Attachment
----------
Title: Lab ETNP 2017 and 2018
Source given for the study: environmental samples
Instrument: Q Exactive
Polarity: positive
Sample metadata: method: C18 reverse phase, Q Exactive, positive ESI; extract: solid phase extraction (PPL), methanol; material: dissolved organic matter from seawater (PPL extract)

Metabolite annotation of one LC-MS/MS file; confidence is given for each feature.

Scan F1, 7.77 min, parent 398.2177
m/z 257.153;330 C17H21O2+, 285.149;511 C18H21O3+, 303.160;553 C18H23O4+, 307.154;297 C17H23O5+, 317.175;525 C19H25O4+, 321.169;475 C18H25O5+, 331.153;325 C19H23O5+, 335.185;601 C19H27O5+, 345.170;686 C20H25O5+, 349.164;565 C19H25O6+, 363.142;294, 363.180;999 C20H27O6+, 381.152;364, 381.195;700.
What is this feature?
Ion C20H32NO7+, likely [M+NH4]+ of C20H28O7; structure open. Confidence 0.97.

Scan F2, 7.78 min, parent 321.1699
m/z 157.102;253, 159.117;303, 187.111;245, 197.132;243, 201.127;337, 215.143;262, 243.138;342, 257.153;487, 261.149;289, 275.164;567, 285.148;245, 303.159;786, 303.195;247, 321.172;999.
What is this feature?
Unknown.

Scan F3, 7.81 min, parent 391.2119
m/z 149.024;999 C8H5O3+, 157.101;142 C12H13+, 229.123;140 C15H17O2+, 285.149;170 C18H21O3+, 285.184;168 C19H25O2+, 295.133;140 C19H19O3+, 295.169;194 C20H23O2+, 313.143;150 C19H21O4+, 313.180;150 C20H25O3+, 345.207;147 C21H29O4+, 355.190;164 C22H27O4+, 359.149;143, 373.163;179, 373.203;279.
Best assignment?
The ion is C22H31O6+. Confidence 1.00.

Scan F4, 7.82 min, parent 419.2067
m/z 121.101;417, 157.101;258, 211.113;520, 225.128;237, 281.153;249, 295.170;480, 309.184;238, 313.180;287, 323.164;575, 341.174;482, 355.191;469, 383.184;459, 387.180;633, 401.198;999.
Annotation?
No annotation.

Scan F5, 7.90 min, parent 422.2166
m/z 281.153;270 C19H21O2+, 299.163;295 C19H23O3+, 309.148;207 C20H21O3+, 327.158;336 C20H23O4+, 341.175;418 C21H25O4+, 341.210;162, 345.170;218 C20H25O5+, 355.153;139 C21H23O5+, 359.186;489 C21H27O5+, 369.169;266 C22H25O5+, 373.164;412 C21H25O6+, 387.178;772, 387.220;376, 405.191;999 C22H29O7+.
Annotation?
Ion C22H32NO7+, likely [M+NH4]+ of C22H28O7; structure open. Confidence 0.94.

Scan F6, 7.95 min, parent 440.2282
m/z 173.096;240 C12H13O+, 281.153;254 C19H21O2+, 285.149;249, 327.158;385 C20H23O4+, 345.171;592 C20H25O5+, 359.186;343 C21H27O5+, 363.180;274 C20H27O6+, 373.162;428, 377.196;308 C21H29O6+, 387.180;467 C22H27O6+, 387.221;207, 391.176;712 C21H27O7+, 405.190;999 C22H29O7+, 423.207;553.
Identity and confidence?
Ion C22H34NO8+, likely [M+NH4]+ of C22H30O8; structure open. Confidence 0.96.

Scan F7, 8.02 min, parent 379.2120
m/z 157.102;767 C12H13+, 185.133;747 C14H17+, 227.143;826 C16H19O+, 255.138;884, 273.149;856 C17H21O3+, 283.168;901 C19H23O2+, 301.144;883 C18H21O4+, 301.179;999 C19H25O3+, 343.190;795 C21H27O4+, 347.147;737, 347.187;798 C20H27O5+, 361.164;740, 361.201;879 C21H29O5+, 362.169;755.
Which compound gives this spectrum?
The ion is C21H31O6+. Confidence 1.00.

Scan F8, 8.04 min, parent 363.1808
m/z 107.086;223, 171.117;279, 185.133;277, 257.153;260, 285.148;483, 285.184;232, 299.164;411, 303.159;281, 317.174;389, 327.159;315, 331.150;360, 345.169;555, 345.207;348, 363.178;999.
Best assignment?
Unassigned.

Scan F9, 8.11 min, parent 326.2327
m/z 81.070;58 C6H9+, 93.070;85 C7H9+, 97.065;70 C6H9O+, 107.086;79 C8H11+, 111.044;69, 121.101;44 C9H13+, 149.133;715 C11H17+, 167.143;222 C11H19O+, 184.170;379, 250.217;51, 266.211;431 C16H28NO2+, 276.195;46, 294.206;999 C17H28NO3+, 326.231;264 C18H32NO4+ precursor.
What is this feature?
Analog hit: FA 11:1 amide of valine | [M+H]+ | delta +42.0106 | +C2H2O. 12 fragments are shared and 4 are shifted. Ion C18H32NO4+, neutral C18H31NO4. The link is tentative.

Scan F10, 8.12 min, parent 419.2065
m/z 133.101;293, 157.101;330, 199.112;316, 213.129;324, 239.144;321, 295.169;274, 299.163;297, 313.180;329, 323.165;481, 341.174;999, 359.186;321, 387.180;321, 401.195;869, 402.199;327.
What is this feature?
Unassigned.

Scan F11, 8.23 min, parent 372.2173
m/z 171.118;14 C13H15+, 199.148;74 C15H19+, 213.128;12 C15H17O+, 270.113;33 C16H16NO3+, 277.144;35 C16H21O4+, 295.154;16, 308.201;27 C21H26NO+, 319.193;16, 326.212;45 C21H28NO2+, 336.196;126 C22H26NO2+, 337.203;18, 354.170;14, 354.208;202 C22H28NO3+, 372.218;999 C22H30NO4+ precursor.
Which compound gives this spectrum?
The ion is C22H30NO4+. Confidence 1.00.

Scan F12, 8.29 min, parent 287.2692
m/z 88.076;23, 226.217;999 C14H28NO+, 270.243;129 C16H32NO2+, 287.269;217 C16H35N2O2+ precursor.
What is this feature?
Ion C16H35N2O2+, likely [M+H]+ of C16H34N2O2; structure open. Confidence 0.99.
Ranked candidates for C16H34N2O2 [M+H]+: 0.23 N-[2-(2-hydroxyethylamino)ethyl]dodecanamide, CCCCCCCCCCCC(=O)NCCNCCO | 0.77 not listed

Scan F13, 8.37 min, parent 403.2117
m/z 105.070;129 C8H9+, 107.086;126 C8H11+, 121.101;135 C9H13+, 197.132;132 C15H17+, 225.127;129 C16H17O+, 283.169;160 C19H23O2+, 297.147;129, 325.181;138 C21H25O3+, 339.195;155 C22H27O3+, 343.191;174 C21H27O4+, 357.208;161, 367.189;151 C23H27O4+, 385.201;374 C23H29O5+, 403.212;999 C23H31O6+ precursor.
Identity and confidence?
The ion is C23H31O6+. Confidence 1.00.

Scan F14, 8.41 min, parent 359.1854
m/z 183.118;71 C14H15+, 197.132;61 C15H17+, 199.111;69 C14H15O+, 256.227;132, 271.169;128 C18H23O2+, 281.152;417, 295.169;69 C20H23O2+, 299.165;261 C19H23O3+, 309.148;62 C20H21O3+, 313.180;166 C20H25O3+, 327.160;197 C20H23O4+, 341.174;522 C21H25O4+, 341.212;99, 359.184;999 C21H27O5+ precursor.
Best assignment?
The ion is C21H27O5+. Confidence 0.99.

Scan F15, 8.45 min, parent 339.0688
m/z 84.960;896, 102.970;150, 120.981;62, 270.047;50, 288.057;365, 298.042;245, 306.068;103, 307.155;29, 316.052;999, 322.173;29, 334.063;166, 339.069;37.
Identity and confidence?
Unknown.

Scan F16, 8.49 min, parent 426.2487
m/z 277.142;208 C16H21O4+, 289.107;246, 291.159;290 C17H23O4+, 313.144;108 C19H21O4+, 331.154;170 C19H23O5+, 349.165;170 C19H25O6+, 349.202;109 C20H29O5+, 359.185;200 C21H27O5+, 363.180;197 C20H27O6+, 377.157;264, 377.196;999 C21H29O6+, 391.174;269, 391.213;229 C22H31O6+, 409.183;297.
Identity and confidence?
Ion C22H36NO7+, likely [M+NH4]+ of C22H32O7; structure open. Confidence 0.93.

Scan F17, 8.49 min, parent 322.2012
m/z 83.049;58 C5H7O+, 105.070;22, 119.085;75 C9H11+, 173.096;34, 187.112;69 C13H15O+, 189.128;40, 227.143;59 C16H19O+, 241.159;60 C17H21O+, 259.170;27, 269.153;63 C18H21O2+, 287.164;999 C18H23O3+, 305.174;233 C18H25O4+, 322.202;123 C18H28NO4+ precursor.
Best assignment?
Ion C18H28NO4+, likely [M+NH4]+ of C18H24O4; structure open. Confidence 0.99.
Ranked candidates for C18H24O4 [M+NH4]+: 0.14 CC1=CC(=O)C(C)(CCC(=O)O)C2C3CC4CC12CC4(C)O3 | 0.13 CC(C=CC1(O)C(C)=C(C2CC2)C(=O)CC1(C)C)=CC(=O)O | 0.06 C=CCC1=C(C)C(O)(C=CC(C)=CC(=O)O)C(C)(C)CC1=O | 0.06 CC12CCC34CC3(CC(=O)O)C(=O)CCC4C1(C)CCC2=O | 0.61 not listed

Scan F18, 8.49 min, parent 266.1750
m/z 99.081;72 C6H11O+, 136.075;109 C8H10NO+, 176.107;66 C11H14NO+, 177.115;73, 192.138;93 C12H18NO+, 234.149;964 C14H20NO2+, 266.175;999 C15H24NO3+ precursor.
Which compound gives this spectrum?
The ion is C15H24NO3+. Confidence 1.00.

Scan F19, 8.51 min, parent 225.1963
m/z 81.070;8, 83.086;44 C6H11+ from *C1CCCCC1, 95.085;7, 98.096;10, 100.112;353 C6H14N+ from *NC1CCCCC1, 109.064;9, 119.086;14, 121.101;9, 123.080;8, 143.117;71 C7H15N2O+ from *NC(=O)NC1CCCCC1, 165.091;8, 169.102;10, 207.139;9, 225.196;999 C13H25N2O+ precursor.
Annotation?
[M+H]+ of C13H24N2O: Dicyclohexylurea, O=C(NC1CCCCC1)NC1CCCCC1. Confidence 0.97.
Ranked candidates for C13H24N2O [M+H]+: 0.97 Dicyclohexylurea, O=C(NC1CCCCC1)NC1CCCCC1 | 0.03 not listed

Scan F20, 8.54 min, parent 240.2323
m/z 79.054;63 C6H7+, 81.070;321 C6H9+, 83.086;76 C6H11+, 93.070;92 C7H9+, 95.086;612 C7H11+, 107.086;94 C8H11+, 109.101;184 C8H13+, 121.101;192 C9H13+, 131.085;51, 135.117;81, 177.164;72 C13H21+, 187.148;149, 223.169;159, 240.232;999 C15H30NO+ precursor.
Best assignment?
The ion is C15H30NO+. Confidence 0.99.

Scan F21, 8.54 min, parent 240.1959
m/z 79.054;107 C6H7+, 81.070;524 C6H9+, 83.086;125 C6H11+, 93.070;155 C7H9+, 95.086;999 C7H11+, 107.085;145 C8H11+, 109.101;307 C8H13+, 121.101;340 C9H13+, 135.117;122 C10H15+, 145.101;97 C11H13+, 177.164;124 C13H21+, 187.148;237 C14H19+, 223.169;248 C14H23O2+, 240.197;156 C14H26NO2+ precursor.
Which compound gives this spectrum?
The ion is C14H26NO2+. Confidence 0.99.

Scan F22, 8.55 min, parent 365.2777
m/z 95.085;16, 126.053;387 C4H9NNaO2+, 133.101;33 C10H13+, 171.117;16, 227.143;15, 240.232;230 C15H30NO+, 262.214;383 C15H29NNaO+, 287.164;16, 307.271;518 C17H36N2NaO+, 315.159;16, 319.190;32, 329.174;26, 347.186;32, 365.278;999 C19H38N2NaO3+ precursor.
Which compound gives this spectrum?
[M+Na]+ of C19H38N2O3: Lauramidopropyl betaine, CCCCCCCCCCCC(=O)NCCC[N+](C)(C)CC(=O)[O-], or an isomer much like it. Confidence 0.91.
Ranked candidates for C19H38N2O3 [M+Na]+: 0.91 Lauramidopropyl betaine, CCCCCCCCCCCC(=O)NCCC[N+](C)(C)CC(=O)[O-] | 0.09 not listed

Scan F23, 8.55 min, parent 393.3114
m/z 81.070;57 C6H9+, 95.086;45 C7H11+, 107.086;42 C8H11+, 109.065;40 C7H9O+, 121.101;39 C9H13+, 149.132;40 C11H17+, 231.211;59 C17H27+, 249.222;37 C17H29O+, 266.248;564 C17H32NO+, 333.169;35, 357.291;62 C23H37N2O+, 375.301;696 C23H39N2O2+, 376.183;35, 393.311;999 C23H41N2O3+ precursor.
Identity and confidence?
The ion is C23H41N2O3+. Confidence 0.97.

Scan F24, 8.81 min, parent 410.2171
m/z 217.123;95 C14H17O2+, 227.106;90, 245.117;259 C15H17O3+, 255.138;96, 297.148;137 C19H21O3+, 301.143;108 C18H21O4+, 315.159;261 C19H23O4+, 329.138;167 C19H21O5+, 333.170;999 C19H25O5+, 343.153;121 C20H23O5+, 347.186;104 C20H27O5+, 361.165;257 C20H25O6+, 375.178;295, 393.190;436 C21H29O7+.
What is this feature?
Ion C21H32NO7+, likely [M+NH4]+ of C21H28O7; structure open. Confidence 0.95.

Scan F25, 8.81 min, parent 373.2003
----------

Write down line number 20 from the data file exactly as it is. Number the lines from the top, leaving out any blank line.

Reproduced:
m/z 121.101;417, 157.101;258, 211.113;520, 225.128;237, 281.153;249, 295.170;480, 309.184;238, 313.180;287, 323.164;575, 341.174;482, 355.191;469, 383.184;459, 387.180;633, 401.198;999.